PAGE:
Large companies have always been able to apply for Authorised Economic Operator status, which is ‘speedy boarding’ for customs clearance. The process is complex, and demands relatively complex controls over stock, recording procedures and a long history of importing. But the less well-known Customs Freight Simplified Procedure is ideal for many of the smaller businesses now being drawn into customs processes for the first time. It limits the amount of customs paperwork, and gives goods shipments a quick passage at ports.
Adjust for new ‘postponed accounting’ on VAT
As the UK leaves the EU VAT regime as part of a no-deal Brexit, UK-EU goods movements will become liable to import VAT. The UK two weeks ago presented a statutory instrument to introduce a deferred VAT ‘postponed accounting’ scheme to cancel the cash flow implications of this change. But this will require businesses to reconfigure their accounting and ERP’s to report import VAT in Box 1 of the standard UK VAT return, and offset it in Box 4.
For exporters, it’s important to see if the EU country they are selling to has a similar scheme otherwise a time-consuming VAT reclaim may become due. Many EU states do not. Ireland has just announced it will introduce such a scheme as a result of Brexit.
Rethink EU VAT registration strategy
A further complication of leaving the EU VAT system is that it imposes the obligation on small e-commerce traders to VAT registering on their first sale to consumers in any other EU state. Currently, they can use the ‘distance selling registration thresholds’, and report under their UK number. This ends in the case of a no-deal Brexit. This will require as many as 27,000 UK small companies to VAT register in various EU states to maintain their right to sell. Alternatively, they could move stocks for short-term storage in any EU country – Belgium or Netherlands are good for their transport links – and retain the right to the distance selling simplification for their sales.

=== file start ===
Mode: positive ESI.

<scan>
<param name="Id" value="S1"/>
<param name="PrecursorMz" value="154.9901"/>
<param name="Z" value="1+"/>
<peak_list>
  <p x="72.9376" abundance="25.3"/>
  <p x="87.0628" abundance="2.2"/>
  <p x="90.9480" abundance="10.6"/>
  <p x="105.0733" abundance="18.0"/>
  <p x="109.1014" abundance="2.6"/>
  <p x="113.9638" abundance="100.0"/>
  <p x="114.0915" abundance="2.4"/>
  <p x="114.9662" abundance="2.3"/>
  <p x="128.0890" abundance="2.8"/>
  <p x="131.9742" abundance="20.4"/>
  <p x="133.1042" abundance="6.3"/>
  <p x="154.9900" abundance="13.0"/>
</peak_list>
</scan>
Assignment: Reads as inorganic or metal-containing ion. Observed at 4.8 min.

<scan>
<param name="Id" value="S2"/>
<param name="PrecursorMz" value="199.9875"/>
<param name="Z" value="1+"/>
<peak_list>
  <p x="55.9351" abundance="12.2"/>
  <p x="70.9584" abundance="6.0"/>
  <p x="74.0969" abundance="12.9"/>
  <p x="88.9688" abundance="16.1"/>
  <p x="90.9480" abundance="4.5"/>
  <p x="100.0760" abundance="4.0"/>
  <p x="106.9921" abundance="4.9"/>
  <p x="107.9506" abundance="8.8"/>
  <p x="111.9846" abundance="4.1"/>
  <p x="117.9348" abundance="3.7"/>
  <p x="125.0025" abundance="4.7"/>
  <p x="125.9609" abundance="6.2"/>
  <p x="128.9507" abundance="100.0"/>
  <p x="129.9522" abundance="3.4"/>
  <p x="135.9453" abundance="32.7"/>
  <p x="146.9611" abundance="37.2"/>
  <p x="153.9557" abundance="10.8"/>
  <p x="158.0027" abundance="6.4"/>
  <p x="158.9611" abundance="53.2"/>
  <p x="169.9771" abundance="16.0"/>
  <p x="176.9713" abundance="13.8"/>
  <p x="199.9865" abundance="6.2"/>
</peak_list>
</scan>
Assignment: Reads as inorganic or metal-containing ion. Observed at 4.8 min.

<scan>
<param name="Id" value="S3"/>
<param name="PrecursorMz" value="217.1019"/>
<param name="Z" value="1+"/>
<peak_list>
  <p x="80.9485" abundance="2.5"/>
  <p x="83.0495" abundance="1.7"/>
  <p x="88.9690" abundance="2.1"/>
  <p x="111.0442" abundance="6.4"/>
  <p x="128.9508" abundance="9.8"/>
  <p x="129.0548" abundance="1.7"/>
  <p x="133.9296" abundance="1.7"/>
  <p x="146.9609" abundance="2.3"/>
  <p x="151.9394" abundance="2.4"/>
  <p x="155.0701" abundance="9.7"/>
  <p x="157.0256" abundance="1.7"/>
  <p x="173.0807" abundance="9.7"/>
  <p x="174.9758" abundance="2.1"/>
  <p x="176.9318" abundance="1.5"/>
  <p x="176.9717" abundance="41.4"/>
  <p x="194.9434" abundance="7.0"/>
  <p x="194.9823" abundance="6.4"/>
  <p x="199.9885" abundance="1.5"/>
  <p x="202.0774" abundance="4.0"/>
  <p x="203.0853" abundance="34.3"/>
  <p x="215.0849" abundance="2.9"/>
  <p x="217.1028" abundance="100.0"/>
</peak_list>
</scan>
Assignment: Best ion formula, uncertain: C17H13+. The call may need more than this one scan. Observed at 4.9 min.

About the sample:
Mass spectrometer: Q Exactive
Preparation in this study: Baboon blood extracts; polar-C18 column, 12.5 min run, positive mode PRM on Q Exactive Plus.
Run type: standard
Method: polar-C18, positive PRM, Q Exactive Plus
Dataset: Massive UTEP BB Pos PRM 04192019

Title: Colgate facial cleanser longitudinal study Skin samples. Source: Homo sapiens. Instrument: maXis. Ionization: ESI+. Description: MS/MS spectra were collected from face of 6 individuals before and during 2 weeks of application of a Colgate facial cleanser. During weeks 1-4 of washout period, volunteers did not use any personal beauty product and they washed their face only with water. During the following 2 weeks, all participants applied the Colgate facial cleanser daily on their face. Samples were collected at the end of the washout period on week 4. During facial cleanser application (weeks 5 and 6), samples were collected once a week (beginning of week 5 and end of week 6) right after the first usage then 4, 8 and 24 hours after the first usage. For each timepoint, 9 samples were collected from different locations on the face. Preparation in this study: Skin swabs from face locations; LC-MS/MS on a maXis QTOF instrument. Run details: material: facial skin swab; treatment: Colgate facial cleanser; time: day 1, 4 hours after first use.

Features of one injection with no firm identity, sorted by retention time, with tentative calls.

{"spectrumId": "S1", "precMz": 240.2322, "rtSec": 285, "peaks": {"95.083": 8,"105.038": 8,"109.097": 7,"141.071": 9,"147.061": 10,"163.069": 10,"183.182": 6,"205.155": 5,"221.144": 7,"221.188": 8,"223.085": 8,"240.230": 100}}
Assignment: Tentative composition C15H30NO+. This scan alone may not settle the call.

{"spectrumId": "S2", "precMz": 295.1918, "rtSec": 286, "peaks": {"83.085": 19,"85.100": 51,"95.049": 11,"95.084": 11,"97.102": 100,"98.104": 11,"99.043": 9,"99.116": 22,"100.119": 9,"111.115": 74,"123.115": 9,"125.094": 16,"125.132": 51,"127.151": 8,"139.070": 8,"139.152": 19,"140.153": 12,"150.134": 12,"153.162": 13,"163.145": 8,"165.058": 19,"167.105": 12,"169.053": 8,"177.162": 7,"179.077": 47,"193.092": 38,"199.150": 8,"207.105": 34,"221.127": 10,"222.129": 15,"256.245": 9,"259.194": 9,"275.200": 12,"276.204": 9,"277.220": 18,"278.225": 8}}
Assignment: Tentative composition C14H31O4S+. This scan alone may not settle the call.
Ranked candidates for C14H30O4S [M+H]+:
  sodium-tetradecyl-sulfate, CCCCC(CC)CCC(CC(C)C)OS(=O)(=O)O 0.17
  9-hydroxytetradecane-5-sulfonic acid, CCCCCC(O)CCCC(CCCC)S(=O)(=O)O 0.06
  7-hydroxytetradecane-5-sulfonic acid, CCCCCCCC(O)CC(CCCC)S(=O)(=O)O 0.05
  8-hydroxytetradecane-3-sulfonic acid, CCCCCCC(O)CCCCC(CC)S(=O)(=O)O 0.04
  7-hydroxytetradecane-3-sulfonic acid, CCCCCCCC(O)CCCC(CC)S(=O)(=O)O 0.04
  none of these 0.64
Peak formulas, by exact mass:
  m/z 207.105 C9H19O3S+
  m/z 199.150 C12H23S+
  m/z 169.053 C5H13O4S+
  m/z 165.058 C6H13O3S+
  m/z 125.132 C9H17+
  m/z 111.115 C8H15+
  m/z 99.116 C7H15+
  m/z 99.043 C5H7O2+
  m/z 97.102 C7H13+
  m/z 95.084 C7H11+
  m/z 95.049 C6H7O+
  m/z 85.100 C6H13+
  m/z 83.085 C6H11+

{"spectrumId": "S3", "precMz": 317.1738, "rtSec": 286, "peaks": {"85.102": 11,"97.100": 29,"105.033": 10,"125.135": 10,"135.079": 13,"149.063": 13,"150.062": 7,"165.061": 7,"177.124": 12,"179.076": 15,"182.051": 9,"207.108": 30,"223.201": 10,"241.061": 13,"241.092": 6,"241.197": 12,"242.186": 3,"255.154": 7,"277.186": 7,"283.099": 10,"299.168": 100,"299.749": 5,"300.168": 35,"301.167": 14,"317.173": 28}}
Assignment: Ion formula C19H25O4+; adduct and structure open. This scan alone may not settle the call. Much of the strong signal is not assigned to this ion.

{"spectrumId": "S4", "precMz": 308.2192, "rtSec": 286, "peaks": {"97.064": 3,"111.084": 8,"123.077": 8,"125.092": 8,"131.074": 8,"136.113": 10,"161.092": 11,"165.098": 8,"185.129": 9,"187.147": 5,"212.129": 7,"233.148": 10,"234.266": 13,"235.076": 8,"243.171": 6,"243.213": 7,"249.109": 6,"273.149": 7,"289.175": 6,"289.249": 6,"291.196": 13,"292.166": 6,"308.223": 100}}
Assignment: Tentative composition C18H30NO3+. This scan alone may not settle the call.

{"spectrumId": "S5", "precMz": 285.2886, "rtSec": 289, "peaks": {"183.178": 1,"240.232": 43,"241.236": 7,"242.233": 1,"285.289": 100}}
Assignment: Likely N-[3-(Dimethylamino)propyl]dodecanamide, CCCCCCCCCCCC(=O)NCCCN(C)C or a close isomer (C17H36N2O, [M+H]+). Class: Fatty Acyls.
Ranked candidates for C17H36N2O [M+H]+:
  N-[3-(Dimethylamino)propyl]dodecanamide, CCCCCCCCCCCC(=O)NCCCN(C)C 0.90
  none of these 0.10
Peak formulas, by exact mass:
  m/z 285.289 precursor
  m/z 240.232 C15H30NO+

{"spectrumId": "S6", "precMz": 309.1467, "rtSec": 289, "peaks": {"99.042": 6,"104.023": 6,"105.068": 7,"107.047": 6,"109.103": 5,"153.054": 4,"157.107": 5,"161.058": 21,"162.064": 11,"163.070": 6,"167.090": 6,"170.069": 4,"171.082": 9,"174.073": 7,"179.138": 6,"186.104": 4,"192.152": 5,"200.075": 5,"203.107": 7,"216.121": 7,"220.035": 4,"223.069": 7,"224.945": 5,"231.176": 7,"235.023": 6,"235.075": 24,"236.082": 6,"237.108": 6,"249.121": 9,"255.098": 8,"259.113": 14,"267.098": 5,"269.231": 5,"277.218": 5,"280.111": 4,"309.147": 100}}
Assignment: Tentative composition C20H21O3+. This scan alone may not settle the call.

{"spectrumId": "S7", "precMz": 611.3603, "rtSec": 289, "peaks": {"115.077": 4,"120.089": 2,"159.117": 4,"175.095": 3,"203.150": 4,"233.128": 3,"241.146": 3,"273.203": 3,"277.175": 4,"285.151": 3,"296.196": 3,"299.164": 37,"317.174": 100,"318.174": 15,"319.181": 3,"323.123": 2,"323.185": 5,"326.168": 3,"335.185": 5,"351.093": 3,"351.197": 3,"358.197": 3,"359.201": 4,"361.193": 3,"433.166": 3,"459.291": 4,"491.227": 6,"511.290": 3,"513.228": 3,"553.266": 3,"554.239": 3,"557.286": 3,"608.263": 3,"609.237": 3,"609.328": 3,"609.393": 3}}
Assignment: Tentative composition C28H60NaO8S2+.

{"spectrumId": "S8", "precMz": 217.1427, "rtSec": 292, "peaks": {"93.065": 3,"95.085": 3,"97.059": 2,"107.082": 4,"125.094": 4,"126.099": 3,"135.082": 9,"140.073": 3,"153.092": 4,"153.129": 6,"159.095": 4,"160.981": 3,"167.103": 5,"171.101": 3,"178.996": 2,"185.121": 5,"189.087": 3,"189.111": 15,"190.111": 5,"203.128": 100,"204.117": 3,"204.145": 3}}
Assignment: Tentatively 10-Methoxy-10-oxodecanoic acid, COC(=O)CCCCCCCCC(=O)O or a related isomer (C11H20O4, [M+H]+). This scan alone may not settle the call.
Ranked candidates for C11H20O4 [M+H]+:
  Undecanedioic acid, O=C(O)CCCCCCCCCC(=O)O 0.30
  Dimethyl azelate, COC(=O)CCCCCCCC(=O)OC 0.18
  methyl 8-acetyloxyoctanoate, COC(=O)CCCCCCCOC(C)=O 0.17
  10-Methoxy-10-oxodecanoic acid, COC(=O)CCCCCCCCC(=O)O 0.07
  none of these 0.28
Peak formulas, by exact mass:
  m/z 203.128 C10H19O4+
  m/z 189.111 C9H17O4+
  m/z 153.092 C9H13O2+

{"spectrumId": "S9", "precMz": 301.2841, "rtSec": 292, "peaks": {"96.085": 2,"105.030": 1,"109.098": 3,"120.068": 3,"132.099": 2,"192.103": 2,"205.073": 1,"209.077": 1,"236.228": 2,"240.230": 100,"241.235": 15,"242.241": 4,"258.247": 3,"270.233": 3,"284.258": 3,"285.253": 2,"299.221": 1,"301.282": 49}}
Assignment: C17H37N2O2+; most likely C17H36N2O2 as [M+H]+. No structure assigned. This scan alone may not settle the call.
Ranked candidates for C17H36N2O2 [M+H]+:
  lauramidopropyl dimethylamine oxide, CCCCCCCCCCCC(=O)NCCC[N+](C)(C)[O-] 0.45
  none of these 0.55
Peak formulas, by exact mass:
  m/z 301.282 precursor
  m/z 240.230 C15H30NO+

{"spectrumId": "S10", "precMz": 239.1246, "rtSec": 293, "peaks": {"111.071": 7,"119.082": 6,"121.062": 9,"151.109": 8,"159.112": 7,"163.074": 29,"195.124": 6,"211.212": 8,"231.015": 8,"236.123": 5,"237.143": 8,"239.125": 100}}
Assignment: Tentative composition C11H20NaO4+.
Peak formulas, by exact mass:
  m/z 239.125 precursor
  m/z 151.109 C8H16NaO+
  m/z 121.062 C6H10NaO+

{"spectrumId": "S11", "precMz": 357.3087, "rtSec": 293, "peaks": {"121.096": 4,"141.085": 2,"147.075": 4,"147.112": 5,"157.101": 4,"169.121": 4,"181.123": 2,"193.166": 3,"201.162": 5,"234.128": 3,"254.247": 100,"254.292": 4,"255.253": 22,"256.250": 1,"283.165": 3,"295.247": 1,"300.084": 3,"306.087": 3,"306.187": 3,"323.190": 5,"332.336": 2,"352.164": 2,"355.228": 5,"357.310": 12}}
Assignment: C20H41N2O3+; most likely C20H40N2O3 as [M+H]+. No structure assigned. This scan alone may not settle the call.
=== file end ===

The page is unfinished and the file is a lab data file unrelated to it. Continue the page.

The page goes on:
Companies of all sizes with existing EU VAT registrations will face a new legal requirement to appoint a ‘Fiscal Representative’ in 19 of the EU 27-member states. These tax agents hold joint liability for any unpaid VAT so will likely demand and expense bank guarantees or insurance. Instead, UK businesses with more than four foreign VAT registration can consider setting up a cost-effective EU trading shell to pass sales through, and thus avoid the non-EU classification and the need for a fiscal representative.
Last minute VAT reclaims
Lastly, the process for reclaiming EU hotel, travel, restaurant and similar expenses incurred by UK companies becomes trickier in the event of a no-deal Brexit. Instead of the current simplified online claims process with HMRC (‘8th Directive’), recovery claims will be paper-based with separate applications to each EU country.
A major concern being highlighted now is the EU member states’ willingness or even legal obligation to honour claims. France, for instance, is advising UK companies to get all their online claims in by the end of February. Going forward, companies will probably need outside recovery specialists to take them through the painful, replacement paper-based regime.
Guest bog by Richard Asquith, VP Global Indirect Tax, Avalara